- Reputation as straight talker catapulted Chris Christie onto national stage
- Critics have accused New Jersey governor of being a bully
- Christie denied label at news conference apologizing for bridge traffic scandal
- Bully reputation likely to follow Christie if he runs for president in 2016
Chris Christie's signature tough-talking style earned him plaudits from the press and politicos alike from the moment he emerged on the national stage as a candidate for New Jersey governor in 2009.
It quickly catapulted him into a wider arena, the kind of place most politicians can only dream of: Whispers started coming soon after his election that he could star on a presidential ticket for the Republican Party. He seemed authentic. The real deal.
But that same quick wit and fiery spirit has caused his fans heartburn from time to time and led critics to make the case the straight talker who vows to get things done can also be an intimidating bully.
Christie rejects that characterization.
"I am not a bully," he said during a nearly two-hour news conference Thursday to address allegations that aides orchestrated traffic jams to punish a mayor who declined to endorse the governor's re-election.
There's no evidence tying Christie to the scandal, but the controversy plays to a stereotype. He'll have to combat this entrenched belief, particularly if he seeks the Republican presidential nomination in 2016.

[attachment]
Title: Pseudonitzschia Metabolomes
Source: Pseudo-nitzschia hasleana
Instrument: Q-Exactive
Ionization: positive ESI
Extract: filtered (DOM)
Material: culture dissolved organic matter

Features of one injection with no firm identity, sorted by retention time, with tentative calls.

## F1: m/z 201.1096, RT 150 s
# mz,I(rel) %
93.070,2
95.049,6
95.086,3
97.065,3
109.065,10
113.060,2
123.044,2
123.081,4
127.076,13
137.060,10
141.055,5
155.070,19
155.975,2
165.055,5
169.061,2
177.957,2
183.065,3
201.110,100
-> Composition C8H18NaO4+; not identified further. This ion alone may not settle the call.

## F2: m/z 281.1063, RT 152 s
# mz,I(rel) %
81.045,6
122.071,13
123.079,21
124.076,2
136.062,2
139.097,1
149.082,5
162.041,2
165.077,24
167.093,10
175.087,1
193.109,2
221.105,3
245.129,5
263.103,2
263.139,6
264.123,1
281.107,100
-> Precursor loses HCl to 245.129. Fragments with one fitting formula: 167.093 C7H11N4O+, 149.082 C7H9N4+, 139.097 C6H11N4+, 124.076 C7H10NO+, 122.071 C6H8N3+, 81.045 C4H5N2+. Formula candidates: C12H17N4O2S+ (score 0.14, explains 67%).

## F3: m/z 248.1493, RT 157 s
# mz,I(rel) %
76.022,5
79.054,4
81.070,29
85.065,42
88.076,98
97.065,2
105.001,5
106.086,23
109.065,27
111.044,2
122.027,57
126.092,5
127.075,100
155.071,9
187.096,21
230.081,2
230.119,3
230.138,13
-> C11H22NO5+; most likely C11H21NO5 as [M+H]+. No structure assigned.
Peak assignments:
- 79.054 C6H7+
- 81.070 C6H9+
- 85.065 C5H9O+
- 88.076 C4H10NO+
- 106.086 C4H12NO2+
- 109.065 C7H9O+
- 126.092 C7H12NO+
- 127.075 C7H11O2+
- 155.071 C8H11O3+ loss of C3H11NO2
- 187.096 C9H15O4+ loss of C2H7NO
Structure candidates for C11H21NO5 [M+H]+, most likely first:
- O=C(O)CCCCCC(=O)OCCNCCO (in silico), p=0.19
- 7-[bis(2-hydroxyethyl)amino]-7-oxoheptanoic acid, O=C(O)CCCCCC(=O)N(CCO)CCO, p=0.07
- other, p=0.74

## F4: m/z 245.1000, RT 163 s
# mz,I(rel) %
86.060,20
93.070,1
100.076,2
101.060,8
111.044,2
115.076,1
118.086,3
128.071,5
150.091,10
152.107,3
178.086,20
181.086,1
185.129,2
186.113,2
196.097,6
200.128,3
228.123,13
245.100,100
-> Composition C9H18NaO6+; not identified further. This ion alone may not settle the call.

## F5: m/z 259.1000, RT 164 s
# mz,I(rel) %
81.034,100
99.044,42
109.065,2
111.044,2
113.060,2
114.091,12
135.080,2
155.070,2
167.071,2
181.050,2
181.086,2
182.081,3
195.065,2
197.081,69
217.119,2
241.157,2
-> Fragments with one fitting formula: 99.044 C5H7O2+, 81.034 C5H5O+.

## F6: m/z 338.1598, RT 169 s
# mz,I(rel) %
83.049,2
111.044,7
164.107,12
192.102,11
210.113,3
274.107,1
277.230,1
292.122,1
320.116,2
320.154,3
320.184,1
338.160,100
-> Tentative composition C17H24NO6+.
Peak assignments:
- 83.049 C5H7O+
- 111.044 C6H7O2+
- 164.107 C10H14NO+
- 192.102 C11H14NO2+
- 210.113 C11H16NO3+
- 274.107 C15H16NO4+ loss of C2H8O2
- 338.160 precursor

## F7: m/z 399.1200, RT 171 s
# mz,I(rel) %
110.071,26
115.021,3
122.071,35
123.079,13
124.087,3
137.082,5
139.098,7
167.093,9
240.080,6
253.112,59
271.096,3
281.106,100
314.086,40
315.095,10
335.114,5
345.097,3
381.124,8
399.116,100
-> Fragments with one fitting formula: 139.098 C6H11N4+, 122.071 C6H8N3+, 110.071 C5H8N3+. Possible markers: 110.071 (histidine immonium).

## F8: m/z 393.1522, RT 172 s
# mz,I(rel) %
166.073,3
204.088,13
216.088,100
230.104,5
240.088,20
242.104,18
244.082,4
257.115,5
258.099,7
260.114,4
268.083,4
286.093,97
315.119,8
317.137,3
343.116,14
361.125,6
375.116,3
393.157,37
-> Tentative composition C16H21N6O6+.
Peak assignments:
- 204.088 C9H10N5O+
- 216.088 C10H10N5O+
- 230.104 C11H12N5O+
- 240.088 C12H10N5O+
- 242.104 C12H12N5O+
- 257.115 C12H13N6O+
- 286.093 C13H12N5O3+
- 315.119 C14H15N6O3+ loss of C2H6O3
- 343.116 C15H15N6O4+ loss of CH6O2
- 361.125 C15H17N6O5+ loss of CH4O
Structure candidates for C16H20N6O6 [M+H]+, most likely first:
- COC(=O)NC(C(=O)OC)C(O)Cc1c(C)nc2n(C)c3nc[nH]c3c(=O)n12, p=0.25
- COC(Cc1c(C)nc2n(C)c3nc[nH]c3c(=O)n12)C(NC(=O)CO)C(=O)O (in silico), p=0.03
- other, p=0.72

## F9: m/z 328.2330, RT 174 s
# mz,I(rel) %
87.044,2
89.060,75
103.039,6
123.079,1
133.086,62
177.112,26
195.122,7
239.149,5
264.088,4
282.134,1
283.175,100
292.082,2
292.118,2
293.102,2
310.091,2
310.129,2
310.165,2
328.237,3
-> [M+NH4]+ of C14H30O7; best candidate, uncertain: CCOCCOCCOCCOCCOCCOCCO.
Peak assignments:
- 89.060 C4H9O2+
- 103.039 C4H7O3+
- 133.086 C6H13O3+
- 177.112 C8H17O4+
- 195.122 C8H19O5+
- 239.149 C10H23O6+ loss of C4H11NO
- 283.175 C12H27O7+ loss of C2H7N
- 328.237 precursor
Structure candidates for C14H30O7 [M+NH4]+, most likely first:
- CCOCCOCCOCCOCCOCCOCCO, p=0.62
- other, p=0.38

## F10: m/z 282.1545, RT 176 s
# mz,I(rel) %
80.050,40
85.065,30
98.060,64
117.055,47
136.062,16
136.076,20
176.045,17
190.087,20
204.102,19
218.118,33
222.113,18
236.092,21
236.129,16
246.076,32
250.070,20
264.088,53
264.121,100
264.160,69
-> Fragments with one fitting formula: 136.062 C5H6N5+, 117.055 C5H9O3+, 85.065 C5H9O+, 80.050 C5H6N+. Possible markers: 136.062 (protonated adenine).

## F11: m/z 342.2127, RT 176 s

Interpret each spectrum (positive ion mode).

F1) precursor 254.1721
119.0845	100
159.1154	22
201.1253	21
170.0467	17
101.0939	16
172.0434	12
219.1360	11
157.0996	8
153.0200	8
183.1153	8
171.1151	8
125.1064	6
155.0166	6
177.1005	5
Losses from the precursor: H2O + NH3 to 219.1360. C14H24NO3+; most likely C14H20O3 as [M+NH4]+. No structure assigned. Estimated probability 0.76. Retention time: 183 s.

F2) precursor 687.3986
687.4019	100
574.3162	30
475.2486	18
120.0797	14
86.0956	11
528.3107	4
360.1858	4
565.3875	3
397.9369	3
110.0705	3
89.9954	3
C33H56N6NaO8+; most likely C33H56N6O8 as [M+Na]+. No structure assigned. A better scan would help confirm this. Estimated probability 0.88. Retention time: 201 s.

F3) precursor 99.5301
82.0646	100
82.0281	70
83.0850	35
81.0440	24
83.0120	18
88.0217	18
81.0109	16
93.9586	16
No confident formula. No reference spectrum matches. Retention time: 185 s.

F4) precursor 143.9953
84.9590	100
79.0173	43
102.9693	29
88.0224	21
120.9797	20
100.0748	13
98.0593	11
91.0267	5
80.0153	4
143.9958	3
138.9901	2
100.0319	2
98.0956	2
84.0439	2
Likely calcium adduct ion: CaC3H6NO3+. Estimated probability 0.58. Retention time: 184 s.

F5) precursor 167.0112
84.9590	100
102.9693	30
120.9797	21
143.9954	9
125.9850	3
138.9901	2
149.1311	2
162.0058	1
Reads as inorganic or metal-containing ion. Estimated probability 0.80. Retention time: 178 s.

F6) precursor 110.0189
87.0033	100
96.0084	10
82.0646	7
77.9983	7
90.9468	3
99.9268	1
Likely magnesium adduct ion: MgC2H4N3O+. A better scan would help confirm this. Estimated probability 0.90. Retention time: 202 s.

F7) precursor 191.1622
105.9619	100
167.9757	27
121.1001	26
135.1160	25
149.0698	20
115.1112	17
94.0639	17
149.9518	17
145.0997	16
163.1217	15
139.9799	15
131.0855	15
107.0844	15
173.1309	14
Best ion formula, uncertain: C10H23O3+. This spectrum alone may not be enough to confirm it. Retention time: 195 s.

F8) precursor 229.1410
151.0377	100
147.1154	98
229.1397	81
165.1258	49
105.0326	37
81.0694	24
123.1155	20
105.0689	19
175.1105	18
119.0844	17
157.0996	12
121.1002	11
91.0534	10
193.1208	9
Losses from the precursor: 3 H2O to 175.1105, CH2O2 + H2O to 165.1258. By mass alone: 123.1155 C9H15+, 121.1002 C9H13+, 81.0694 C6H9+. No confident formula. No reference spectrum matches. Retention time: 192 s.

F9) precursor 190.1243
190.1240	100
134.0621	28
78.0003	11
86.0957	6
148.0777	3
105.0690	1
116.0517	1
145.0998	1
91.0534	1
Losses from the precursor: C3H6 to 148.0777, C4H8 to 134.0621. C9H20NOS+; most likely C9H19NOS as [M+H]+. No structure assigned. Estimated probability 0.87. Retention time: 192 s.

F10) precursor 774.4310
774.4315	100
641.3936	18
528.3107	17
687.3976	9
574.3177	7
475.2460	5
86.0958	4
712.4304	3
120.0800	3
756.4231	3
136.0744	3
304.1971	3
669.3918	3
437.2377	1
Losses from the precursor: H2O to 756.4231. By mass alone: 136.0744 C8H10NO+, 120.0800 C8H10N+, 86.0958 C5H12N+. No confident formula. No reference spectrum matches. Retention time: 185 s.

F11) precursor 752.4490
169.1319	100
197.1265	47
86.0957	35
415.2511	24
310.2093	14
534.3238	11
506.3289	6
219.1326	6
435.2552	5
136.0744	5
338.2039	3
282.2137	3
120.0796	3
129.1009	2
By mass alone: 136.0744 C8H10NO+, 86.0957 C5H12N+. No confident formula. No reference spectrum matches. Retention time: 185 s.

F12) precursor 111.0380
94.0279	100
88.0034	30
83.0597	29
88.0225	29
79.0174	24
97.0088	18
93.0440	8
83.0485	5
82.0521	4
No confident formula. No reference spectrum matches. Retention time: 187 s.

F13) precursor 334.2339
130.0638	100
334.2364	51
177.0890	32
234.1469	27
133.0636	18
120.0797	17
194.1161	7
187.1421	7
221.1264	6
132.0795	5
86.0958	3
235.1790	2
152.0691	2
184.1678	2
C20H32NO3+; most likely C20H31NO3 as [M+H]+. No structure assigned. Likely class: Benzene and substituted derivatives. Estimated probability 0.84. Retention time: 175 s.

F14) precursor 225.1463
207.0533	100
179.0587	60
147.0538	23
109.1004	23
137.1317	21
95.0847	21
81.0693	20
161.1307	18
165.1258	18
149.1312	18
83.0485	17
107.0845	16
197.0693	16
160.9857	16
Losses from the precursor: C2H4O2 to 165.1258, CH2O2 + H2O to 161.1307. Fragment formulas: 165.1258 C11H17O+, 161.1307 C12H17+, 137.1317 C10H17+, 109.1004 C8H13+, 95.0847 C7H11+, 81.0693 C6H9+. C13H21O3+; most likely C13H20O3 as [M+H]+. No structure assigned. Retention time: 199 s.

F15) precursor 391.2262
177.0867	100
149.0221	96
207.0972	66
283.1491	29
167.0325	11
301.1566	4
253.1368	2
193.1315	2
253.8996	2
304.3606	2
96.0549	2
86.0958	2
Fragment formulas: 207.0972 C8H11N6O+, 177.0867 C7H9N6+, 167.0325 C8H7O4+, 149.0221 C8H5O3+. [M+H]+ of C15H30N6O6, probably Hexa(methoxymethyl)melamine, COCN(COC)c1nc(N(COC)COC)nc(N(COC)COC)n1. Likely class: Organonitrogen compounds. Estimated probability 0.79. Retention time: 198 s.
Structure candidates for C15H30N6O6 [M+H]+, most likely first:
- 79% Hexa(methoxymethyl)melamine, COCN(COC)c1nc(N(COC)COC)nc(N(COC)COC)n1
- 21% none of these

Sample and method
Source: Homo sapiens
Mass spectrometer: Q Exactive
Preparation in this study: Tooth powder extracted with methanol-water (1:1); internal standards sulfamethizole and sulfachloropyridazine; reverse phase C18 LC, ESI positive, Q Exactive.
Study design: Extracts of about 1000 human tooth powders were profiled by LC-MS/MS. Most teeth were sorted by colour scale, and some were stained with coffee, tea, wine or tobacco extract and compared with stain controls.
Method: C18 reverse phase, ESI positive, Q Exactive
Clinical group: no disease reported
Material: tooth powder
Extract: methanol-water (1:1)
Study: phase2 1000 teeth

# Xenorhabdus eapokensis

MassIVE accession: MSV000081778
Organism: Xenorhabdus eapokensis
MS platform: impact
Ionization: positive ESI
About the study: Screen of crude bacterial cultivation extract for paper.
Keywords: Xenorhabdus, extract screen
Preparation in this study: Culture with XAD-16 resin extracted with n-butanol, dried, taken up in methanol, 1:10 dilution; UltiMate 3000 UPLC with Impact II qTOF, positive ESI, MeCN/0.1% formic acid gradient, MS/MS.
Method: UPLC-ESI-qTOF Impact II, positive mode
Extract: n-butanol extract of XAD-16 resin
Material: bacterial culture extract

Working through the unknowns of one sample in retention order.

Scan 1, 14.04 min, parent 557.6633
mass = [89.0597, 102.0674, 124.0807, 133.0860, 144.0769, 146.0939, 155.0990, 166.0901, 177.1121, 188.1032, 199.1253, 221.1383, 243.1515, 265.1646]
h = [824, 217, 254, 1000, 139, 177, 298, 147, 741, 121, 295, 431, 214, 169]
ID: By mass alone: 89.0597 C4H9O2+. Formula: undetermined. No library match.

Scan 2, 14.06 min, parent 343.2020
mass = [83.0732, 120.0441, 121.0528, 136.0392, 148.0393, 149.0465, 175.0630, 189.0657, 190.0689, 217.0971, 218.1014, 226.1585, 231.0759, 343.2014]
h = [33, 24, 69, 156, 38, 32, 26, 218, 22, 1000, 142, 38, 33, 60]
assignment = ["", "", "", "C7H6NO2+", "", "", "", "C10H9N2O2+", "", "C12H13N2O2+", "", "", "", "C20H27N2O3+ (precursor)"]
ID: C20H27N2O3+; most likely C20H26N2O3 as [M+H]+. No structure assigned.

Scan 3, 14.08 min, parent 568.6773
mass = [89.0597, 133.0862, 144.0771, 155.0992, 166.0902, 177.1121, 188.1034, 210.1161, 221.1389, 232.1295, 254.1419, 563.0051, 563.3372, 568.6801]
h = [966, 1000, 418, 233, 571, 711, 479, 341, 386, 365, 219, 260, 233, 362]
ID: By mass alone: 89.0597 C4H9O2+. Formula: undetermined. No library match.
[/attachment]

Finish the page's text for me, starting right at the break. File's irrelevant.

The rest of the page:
Republicans went wild over Christie when he took on teachers' unions in his first year in office. He never backed down and wound up putting unions on the defensive, cutting some of their benefits.
GOP loyalists loved the act, but teachers balked.
Some of his outbursts have extended beyond partisan politics. He's dressed down reporters for asking questions he didn't like. In one 2012 press conference, he barked, "On topic, next question. Thank you all very much, and I'm sorry for the idiot over there."
He's chased hecklers, including one who got to him in Seaside Heights when he was eating an ice cream cone. He followed the heckler while admonishing him.
When House Republicans stalled a bill to provide relief to New Jersey in the wake of Superstorm Sandy, Christie complained: "It's why the American people hate Congress."
And when House Republicans from Colorado sought similar funding for flood relief after Sandy, Christie said, "They're hypocrites. That's what they are."
But he said he makes no apologies for telling it like it is.
He told CNN's Jake Tapper on the day of his re-election in November that he's said things he regrets, of course, but that he thinks people respect him because he's genuine.
And throughout his contrite news conference Thursday, Christie took pains to express that just because he tells it straight, it doesn't make him someone who seeks retribution. He said, "I am not a focus-group tested, blow-dried candidate or governor."